there's no hard evidence on this stuff yet, i don't think, yet it's been something that's been worrying me for a while, and i don't know what to think of the fact that it's only going to increase exponentially.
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  3. #3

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    Re: Disney to Expand its fantasy lands

    Quote Originally Posted by twobluestripes View Post
    this is really emphasizing the addiction aspect of it... once kids outgrow these worlds, they'll be on to WoW and others... I've never had a problem with intensive online communities like WoW, but so far they've been used by adults who are a little more in control of how much time they spend in front of the screen, and who have lives away from their computer. with kids starting so young, i'm afraid they'll be too conditioned to monitor their own use once they're older.
    Then it becomes the responsibility of the parent to teach the child moderation and to monitor how much time the child spends online.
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  4. #4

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    Re: Disney to Expand its fantasy lands

    Most research, official research anyhow is showing that children and adults playing online games are exercising much more of their brain than they would watching TV, they are thinking, reacting, and connecting to something either futuristic or fantasy. i think this is a great idea. i personally would like to see what disney makes of it.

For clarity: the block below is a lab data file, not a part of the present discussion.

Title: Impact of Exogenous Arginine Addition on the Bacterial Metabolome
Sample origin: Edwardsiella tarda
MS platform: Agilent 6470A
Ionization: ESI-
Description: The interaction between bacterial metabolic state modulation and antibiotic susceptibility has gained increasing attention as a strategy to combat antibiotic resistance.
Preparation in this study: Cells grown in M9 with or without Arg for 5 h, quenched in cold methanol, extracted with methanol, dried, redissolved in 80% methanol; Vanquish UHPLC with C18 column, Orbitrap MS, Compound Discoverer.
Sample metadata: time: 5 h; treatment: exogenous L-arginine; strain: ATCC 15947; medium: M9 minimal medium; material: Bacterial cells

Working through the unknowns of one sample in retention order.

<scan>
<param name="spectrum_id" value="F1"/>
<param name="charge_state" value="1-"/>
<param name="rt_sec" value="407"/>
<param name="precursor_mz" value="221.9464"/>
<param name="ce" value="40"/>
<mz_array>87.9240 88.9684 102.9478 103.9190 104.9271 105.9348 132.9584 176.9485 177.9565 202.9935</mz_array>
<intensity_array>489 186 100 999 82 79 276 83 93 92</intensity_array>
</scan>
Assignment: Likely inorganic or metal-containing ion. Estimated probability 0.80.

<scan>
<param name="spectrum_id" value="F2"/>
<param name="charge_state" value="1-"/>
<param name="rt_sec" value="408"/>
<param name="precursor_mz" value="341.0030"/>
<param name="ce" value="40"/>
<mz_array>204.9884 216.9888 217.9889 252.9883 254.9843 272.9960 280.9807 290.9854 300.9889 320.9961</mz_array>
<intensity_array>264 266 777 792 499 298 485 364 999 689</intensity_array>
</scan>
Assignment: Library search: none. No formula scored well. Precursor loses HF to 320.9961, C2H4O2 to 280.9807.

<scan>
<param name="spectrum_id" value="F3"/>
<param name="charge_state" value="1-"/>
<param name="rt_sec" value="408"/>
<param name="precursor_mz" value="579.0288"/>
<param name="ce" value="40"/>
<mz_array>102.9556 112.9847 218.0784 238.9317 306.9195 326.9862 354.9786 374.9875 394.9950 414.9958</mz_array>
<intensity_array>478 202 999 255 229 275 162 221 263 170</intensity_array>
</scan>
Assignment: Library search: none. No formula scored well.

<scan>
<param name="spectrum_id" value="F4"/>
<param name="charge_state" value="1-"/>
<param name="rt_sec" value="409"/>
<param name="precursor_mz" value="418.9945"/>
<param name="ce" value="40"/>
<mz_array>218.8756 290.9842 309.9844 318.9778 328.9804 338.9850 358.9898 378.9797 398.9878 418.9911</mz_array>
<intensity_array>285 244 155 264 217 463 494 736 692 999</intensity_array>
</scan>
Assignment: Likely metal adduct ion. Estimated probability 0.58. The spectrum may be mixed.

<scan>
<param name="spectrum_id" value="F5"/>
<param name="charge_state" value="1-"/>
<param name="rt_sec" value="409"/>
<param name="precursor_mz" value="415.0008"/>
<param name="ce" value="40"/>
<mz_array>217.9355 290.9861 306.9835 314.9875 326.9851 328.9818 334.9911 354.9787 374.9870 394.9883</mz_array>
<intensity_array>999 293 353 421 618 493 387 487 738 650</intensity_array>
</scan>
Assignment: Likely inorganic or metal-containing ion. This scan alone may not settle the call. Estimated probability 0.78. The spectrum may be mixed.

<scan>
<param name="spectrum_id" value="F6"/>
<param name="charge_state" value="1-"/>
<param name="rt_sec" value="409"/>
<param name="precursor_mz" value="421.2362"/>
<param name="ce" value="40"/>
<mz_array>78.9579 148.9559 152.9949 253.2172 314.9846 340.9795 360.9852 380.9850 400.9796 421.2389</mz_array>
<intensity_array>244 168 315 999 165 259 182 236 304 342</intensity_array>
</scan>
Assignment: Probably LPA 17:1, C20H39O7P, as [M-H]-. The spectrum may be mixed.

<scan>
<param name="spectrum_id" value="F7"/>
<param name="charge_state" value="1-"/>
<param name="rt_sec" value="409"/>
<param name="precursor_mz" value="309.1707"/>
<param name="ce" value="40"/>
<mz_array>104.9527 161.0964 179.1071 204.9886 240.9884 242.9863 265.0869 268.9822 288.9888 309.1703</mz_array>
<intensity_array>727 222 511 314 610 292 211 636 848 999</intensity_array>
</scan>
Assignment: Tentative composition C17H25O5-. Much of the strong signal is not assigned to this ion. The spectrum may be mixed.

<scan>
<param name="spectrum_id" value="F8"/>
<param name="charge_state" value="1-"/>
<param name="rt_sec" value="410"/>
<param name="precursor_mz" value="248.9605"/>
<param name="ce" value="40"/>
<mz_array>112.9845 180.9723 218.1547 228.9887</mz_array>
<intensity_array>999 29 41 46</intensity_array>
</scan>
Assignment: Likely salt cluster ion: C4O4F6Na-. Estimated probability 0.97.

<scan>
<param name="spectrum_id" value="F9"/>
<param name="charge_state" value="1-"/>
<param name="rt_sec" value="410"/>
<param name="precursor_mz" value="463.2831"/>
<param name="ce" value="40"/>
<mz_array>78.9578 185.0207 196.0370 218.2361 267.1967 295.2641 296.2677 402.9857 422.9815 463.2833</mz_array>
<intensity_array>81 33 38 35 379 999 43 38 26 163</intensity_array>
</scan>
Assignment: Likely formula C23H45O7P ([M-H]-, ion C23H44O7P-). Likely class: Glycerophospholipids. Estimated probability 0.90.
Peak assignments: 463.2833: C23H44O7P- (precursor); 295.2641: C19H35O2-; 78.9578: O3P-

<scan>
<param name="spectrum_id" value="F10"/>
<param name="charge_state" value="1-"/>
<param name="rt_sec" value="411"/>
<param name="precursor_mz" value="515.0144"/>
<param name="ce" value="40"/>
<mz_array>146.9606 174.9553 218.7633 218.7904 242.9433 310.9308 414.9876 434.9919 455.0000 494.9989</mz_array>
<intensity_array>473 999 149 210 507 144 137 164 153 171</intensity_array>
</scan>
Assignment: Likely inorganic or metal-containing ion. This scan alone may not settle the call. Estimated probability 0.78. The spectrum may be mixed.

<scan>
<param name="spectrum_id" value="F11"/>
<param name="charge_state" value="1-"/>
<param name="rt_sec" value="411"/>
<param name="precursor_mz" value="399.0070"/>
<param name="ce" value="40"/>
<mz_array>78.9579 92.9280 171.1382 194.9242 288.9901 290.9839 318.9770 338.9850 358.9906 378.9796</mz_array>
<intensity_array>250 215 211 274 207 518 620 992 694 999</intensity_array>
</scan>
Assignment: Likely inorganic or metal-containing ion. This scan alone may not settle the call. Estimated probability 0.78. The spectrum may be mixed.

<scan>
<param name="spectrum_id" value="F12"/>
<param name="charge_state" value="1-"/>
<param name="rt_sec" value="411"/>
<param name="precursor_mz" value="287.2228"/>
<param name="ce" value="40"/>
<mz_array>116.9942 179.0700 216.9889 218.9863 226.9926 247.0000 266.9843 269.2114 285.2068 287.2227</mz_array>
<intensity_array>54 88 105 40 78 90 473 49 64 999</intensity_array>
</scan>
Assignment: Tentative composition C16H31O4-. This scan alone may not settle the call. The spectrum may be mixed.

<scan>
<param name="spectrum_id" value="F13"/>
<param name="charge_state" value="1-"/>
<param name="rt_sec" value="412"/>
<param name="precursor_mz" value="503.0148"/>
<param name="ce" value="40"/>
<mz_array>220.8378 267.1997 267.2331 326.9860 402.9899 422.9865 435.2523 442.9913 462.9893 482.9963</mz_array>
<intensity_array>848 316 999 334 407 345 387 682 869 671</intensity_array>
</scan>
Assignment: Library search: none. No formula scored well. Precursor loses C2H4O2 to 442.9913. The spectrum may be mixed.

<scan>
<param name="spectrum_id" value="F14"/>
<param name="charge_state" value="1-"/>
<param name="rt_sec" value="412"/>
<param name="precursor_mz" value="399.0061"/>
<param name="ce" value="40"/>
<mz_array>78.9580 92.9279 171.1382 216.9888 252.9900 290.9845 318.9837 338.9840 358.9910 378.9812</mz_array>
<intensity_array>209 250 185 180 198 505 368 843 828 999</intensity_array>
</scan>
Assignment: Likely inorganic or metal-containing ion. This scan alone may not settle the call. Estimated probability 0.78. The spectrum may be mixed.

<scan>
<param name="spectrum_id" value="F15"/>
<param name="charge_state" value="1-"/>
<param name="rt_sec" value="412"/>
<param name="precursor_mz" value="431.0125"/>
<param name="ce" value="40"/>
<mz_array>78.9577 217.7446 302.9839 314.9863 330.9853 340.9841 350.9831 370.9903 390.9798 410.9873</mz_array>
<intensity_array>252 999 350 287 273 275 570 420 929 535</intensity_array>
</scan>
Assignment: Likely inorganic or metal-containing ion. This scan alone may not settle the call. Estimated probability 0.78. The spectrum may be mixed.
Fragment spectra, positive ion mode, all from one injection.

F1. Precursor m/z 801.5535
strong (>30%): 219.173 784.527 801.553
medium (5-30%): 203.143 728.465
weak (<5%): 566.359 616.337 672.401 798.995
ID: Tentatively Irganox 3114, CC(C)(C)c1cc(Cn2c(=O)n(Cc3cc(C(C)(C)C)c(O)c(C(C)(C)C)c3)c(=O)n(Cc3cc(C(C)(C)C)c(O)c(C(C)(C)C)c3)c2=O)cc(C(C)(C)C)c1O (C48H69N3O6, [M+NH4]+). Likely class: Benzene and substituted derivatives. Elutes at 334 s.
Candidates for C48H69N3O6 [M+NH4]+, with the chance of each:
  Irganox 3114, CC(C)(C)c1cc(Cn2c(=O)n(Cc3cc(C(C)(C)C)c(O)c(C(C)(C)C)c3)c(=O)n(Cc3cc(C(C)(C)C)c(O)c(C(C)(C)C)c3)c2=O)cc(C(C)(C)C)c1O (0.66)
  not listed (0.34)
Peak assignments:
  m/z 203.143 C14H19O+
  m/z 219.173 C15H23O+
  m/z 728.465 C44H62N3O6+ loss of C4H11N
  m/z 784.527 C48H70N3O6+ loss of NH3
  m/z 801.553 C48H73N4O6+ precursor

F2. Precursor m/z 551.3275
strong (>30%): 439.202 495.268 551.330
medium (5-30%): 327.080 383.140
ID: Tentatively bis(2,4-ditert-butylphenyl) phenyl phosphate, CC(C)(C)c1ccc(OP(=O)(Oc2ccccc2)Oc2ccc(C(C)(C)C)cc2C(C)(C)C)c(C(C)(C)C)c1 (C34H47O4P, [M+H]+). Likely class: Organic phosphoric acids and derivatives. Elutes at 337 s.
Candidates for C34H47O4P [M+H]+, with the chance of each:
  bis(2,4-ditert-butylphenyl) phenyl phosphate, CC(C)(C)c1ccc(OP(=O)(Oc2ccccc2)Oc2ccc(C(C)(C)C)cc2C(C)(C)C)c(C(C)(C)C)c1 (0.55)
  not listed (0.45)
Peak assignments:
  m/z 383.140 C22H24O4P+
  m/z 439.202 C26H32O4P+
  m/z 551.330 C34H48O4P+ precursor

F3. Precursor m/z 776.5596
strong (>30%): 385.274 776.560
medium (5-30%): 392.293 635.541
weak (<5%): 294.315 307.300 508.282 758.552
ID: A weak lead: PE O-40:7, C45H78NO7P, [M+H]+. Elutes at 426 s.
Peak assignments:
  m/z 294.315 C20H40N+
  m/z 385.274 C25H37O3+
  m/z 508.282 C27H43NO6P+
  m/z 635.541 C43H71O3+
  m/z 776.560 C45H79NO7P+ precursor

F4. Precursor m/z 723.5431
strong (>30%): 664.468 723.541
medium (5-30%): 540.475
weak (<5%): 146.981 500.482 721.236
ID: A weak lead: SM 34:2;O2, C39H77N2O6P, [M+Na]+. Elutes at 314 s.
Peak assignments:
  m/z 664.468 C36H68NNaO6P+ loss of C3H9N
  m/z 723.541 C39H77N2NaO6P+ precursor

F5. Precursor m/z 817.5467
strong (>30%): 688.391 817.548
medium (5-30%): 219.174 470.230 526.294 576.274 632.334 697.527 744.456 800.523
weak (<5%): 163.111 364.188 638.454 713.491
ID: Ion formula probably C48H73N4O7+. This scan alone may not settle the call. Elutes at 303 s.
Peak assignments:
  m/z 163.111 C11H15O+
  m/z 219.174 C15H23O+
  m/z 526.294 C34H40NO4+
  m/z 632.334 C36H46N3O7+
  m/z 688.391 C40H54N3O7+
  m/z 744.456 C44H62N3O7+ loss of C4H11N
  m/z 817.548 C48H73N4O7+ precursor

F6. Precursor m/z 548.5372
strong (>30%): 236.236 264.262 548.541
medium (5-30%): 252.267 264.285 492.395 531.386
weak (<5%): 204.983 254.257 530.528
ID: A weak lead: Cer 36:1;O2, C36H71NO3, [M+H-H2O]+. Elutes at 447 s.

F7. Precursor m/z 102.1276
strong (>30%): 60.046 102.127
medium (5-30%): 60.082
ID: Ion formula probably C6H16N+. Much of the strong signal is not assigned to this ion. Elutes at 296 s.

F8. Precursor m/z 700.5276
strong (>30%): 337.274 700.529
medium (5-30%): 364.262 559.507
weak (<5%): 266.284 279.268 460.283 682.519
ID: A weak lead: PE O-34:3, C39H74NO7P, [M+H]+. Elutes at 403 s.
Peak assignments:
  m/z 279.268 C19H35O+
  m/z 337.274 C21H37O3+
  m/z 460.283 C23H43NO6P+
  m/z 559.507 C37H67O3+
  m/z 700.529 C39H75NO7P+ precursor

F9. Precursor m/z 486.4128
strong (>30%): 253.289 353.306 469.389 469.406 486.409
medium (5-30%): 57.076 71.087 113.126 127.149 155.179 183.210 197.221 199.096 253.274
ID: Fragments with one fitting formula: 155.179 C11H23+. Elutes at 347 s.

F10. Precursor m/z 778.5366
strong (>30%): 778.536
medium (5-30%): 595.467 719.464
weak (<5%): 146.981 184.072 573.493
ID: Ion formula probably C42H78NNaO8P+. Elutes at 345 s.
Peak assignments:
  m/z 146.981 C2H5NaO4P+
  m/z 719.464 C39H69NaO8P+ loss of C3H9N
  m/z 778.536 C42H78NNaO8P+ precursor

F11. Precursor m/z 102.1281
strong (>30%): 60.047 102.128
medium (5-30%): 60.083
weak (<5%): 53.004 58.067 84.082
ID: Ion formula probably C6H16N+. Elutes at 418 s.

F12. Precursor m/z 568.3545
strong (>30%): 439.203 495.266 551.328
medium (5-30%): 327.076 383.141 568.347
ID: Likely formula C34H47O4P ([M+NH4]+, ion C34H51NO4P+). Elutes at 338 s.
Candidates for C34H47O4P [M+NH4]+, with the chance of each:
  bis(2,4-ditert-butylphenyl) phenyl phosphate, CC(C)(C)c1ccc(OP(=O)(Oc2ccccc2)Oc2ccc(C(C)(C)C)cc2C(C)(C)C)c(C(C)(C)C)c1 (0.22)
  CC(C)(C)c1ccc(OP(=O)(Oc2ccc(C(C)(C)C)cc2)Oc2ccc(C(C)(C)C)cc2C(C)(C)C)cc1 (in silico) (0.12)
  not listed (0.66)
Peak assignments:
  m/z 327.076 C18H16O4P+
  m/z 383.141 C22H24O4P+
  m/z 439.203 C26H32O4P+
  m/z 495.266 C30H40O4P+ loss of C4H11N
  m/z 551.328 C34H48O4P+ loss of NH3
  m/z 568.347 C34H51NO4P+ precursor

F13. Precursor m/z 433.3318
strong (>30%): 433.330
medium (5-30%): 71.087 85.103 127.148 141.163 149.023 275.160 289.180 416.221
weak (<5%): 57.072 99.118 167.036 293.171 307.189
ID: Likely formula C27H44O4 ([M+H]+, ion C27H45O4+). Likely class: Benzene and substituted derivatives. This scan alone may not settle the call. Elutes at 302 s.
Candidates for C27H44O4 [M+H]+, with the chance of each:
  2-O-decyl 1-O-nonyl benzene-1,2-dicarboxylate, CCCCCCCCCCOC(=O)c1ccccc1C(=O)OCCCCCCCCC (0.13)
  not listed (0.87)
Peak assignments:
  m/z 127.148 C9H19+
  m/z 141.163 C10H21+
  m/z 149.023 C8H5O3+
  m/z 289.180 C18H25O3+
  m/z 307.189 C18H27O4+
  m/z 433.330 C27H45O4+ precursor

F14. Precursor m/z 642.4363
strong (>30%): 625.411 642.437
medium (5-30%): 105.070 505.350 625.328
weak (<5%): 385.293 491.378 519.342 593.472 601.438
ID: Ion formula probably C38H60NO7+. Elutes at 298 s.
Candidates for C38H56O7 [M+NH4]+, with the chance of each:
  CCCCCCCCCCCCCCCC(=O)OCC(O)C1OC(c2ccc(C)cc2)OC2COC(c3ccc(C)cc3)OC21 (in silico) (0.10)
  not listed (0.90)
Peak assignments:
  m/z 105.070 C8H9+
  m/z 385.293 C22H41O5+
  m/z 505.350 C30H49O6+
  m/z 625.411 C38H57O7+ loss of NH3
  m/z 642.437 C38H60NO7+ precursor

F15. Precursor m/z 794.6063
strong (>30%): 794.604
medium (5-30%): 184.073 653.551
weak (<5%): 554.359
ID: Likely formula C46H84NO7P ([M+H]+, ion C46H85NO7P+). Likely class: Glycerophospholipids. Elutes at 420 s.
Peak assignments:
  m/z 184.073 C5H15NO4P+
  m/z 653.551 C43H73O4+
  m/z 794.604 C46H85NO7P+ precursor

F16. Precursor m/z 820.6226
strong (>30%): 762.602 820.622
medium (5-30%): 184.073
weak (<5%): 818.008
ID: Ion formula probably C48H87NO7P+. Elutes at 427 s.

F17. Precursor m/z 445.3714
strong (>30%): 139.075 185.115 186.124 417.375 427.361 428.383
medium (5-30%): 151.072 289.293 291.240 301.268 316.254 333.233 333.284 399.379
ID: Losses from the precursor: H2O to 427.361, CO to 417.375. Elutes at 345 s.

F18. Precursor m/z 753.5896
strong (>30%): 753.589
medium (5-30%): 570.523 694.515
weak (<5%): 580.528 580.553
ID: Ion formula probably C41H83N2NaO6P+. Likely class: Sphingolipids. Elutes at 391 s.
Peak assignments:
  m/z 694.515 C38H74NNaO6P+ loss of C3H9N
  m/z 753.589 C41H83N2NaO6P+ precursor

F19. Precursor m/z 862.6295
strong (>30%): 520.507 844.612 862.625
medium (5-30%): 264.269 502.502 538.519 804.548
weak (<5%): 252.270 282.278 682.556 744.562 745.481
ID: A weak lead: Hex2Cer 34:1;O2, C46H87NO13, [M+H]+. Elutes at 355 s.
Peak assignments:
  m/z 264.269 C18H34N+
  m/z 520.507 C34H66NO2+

This whole subject reminds me of a debate i had years ago with a school project. The subject of online games was often thrown out there as the reason for anti-social behavior, to this i reply that though these people may not be meeting face to face, they're still having conversations, doing activities. Or are normal activities only allowed to be done outside in the wilderness or at a party with people sucumbing to peer pressure and doing things they will ultimately regret later all for the hopes that they may become popular, or gain recognition of some kind? im sorry to sound bitter, but ive had too many people claim that some one is a loser or has problems because they play a game and chat with people rather than go to a party and get drunk...drives me nuts.

    people who become addicted to games, have addictive personalities often passed down from parents or grandparents.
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  5. #5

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    Re: Disney to Expand its fantasy lands

    Then it becomes the responsibility of the parent to teach the child moderation and to monitor how much time the child spends online.
    Absolutely make the parent watch the child, do not make the computer, or tv a babysitter!!

  6. #6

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    Re: Disney to Expand its fantasy lands

    She even asked her mother to subscribe for her.



    "But she said 'no.'
    note to everyone who worry about the amount of time kids spend on the computer. this is all it takes!!